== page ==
Bristol 'crossgate: the Council responds
"We're not banning cyclocross", they say. But the current situation is a de facto ban
Bristol City Council have responded to the accusation that they're banning cyclocross events from their parks. They've made it plain that no such ban exists; however the requirement of a £2,500 bond for 'repairs to the turf', for an event comprising 50 people cycling on the grass for an hour, will for the orangisers be a ban in everything but name.
We approached Gary Hopkins, the councillor responsible for Parks and Open Spaces, as have some road.cc readers. We asked him whether the council had made a formal damage assessment for cyclocross races on their sites, and how the damage compared to other sports. He didn't specifically respond to these questions, but did give us the following reply:
I have received a number of e-mails of varying tones,varying from the ultra reasonable enquiry to the aggressively accusatory, regarding a report that has been passed out claiming that a ban has been put on cycling events in parks. LET ME FIRSTLY BE CLEAR THAT NO SUCH BAN EXISTS and that in fact parks dept. are looking to develop further BMX facilities building on the success of fairly recently installed courses and that in general encouraging physical activities in parks is encouraged and is increasing.
I understand that there was some interaction between council officers in the events team and a club. Clearly any activity in a park,be it pop concert,fun day or sporting activity will have an effect upon the park and any group needs to take responsibility for any damage which could have a negative effect upon other users and contribute to the reinstatement costs.
This matter came up some months ago and I am surprised and disappointed that it has reemerged at this time. I trust that this is down to misunderstanding/miscommunication.I sincerely hope that nobody has been deliberately misled.
More enlightening was a written statement read out on Steve Lefevre's breakfast show on BBC radio Bristol (from about 37 minutes), which also featured CX organiser Craig Denning who we spoke to in the original article, and Anthony de Heveningham of Bristol Trails Group, who's heavily involved with the local cycling scene. Here's what the council said:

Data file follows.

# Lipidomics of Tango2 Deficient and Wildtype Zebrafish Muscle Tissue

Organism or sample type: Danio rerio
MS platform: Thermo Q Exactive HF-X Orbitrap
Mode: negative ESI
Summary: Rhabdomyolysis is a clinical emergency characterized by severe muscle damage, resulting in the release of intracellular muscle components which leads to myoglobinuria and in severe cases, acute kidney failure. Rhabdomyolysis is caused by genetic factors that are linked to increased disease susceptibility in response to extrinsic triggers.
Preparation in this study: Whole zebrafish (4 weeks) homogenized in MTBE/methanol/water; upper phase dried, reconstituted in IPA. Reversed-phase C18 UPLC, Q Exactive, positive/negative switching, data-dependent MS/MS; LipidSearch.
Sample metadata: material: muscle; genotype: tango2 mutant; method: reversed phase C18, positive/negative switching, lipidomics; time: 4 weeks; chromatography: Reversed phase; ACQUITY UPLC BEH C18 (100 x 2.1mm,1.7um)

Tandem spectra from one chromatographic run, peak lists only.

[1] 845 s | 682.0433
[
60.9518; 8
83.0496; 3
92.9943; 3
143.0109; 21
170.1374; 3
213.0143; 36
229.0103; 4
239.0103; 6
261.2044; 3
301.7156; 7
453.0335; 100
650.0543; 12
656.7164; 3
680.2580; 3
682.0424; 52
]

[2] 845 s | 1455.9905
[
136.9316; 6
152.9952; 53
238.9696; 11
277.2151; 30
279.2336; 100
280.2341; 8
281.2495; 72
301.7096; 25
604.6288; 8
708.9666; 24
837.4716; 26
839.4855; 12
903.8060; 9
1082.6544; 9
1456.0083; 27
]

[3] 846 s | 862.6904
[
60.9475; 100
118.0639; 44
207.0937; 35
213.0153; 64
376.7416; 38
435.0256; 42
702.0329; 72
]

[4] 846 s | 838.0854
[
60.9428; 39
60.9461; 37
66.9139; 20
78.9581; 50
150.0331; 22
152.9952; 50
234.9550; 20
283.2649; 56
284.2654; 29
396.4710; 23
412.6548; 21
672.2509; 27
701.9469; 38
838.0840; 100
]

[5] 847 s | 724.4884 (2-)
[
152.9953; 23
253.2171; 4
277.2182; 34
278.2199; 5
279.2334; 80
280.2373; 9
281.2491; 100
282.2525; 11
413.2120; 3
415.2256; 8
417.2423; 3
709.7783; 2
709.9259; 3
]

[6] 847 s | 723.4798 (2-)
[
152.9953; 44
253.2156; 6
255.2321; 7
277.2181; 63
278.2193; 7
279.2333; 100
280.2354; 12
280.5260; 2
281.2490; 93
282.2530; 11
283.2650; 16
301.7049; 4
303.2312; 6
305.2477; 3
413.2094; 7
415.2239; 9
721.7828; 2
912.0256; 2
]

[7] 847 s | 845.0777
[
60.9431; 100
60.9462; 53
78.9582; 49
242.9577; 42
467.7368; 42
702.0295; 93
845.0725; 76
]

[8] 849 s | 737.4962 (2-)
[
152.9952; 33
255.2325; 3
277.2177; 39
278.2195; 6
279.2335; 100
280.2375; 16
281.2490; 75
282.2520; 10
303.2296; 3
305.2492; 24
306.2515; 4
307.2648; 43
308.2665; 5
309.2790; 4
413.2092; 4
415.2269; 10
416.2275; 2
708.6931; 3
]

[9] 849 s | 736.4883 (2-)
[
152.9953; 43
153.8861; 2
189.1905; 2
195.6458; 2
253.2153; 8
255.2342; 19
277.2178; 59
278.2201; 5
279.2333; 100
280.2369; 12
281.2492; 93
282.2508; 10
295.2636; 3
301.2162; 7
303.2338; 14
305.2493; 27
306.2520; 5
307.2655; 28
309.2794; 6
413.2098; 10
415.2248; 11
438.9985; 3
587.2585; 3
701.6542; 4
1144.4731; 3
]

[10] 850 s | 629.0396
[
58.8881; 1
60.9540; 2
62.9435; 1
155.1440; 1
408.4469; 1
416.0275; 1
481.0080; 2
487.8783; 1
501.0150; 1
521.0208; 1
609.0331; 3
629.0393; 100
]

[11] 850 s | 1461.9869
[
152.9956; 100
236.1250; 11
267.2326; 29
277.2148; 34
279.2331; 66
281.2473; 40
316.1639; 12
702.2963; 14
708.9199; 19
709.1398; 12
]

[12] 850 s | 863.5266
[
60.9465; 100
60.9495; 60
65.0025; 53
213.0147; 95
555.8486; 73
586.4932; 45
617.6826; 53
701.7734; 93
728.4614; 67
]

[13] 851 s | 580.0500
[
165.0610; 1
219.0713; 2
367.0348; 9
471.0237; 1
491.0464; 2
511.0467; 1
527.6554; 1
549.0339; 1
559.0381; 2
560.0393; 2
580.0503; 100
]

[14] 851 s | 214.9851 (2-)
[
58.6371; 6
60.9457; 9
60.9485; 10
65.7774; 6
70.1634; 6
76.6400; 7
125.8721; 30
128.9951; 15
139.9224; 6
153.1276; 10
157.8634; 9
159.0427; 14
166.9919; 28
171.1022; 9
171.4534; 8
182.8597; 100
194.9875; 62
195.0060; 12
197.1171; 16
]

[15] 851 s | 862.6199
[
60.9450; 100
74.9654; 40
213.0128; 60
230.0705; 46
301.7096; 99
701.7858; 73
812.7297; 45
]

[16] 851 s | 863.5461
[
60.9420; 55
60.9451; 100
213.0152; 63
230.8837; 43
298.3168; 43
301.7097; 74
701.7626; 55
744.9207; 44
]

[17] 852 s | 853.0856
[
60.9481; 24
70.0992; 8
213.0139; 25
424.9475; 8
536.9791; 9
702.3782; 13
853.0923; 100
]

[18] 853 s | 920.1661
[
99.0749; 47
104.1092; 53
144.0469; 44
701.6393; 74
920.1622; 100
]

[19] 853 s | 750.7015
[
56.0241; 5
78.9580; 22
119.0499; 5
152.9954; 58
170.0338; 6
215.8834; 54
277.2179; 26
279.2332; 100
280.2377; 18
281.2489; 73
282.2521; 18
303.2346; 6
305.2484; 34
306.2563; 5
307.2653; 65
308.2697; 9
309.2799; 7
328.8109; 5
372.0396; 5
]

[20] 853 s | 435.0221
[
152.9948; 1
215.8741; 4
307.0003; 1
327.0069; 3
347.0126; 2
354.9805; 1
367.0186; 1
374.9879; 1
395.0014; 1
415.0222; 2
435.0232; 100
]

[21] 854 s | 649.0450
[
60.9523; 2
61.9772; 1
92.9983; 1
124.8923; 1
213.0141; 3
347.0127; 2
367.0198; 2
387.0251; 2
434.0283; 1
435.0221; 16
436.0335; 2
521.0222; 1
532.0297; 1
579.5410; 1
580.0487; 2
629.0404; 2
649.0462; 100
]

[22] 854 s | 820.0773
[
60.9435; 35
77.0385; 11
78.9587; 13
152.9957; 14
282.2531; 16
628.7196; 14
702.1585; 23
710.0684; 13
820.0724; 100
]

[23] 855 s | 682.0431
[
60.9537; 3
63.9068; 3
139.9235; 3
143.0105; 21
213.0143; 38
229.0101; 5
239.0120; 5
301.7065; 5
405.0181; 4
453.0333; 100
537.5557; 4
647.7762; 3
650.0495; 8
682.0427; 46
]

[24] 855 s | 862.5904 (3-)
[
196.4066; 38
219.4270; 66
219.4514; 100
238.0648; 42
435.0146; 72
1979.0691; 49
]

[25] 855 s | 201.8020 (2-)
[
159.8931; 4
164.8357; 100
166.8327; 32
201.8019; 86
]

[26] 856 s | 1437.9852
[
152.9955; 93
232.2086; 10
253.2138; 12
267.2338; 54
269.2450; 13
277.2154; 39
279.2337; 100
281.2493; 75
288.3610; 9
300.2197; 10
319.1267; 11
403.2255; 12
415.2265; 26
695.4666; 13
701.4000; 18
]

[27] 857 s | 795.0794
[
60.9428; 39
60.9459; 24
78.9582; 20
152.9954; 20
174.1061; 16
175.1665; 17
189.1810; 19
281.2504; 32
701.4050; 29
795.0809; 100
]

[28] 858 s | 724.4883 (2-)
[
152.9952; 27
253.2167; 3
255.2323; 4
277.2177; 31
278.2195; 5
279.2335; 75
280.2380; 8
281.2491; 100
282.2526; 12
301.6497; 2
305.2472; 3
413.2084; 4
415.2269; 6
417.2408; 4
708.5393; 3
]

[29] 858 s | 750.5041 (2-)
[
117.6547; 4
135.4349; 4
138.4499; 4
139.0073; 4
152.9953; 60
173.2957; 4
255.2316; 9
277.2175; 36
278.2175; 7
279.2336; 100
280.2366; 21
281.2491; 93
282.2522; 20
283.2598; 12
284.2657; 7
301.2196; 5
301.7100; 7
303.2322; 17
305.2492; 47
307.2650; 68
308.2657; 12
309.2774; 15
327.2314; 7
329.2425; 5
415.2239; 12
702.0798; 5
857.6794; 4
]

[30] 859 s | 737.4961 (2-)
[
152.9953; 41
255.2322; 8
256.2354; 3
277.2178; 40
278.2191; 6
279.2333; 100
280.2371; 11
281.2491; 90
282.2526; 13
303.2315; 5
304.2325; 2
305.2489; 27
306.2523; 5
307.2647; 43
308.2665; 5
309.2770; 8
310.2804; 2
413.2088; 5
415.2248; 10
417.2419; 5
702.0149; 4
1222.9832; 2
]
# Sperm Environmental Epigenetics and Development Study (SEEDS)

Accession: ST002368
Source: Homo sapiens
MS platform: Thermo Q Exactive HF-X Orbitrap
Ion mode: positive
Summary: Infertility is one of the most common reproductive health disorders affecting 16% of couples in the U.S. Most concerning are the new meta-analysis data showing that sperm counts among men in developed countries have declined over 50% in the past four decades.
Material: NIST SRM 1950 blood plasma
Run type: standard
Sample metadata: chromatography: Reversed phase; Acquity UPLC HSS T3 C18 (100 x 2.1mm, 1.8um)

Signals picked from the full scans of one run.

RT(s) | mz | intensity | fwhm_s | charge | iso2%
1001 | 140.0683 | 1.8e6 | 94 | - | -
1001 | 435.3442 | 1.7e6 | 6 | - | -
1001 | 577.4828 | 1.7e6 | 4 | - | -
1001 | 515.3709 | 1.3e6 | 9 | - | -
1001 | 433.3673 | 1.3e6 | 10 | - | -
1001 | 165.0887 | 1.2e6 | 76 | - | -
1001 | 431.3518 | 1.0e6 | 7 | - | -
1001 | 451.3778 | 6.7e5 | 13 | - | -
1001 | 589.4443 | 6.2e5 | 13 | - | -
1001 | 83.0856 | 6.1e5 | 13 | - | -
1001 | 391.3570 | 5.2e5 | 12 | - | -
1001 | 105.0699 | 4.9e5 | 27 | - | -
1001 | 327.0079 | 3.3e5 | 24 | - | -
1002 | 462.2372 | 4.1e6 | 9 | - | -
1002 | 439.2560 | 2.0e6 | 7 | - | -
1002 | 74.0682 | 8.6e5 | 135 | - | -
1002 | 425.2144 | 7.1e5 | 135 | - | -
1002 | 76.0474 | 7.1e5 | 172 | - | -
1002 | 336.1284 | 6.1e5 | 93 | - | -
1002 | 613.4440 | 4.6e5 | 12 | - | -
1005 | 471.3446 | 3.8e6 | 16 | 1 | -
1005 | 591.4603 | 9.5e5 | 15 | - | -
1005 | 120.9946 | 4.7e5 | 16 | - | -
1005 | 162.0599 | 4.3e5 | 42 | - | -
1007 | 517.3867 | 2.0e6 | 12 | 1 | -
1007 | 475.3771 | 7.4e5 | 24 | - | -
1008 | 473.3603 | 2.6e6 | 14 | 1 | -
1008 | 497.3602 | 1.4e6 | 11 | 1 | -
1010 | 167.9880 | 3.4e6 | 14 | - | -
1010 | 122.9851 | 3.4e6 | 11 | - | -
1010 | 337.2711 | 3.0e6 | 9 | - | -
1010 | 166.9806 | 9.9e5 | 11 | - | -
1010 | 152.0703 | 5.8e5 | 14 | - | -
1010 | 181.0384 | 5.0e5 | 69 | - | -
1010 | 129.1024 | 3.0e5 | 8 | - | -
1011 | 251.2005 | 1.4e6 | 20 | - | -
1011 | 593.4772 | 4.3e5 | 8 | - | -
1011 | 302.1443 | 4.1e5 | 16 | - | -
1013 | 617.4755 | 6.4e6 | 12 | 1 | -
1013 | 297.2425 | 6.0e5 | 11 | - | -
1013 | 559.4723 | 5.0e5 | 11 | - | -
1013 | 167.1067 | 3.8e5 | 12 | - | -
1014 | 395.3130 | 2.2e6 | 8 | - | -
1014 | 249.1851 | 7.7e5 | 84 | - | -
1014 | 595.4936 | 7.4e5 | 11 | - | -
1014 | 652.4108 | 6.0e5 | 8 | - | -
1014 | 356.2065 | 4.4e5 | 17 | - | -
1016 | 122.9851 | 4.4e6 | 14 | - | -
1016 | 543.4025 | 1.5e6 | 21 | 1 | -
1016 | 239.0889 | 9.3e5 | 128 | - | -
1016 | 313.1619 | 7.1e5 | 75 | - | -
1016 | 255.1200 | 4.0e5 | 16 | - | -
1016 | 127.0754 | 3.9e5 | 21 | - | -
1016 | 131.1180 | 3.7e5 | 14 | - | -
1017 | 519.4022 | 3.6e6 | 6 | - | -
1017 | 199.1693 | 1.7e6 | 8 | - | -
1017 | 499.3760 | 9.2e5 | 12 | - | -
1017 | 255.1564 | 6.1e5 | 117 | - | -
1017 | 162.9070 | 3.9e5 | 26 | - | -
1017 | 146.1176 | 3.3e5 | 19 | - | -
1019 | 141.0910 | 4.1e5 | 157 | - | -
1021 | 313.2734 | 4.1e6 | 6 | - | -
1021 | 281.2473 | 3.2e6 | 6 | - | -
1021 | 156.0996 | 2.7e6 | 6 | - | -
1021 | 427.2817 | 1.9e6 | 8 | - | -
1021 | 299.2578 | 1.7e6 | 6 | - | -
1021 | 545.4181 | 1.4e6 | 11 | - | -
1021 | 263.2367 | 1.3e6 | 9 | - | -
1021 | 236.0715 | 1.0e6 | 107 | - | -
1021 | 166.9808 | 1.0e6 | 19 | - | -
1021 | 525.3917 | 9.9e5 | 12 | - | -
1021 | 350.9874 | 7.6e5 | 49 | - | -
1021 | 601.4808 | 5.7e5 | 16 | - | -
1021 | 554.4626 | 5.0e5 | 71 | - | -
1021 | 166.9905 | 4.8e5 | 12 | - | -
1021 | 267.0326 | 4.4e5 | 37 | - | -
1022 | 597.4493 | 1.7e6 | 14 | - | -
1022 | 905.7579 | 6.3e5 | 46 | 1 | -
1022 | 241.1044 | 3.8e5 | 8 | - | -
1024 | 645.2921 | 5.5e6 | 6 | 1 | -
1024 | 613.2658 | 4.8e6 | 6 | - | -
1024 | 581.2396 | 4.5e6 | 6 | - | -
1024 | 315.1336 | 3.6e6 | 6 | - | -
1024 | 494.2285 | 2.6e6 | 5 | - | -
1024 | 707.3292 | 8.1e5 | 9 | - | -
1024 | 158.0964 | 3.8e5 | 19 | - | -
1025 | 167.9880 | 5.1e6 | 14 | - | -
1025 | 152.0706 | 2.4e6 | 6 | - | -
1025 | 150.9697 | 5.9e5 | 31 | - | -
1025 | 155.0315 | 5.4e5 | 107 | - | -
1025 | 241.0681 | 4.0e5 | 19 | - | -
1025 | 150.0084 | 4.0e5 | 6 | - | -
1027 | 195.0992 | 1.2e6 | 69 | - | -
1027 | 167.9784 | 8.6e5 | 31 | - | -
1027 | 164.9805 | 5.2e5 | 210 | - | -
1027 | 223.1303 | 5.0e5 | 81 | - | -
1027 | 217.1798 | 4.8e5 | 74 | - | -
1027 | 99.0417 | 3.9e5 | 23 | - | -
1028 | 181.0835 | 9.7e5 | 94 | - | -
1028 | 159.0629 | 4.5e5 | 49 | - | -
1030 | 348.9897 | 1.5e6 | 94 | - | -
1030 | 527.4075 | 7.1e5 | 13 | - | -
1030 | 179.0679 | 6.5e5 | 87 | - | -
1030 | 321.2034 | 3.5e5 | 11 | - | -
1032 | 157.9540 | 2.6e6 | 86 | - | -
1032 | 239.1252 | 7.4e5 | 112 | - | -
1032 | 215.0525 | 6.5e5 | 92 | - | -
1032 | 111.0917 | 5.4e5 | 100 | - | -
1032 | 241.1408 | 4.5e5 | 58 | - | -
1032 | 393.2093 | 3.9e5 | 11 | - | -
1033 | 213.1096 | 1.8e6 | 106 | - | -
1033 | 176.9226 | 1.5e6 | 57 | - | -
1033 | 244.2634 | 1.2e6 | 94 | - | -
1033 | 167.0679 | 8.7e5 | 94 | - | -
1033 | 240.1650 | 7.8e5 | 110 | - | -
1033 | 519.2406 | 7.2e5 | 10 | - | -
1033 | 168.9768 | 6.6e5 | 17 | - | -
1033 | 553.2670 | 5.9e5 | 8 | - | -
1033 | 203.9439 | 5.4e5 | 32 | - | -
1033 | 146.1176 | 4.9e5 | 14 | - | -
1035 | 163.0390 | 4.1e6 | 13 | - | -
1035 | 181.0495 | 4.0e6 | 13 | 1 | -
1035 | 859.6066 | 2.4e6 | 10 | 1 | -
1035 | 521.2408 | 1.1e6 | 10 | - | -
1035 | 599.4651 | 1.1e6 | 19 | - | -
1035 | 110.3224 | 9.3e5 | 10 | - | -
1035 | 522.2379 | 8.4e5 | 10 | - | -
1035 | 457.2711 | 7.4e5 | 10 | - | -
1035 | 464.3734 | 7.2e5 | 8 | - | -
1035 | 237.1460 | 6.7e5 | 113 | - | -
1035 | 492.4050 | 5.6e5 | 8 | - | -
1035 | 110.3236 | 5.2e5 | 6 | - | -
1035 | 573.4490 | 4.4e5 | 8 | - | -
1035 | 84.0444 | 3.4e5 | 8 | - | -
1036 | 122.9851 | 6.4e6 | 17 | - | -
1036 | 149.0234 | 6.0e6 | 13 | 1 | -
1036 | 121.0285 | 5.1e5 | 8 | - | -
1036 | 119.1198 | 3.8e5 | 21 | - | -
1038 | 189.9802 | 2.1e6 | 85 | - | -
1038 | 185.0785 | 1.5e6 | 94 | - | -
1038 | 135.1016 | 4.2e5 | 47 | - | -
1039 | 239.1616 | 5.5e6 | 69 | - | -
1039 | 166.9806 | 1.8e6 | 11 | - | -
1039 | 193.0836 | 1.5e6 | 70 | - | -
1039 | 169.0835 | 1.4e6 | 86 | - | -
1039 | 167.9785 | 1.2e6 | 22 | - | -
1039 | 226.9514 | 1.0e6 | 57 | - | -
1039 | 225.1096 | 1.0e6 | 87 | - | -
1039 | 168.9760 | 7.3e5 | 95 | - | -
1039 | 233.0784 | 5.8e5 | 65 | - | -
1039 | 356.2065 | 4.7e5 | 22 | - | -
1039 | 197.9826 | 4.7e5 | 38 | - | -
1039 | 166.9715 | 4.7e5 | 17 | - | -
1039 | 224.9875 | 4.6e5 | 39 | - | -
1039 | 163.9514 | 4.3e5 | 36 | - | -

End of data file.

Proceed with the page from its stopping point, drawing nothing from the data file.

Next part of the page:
The advice was given for pro-park reasons and not anti-cycling ones. The group were advised that the winter season following the wettest summer for 100 years is simply not a good time for cycling on parkland. The grass is dormant. The turf will be significantly damaged and it will not even begin to grow back for five or six months. That's not an acceptable situation for other park users. If a group wishes to hold a cycling event on council land in these conditions it will require a significant bond, £2,500 per event, for repairs to the turf. The group in question has so far not provided a bond and the event cannot go ahead without it. The road.cc blog [sic] argues that football and rugby also cause damage. This is true; however, the sports clubs pay significant fees and the damage is confined to the pitches. There are free, dedicated mountain bike facilities at Ashton court.
So, that's £2.5k to run an event for 50 people for an hour, which is effectively a ban: no-one's going to be able to put up that kind of money for an event where the normal entry fee is about a tenner. Bristol Council's claims are inaccurate on a number of fronts. The 'significant fees' levied on football and rugby clubs are £42 for the use of a pitch for a game, or £62 if changing facilities are required; CX races don't usually bother with that. They're only significant because there's lots of pitches and lots of games. The Council is effectively saying that a Cyclocross race is sixty times as bad to the park environment as a football match.
Secondly, the assertion that 'the grass is dormant' and 'the turf will not even begin to grow back for five or six months' is simply not true. We went over the road and had a chat with out friendly local groundsmen Dave Perryman and Si Freear, who look after the pitches at King Edwards school fields at Bathampton.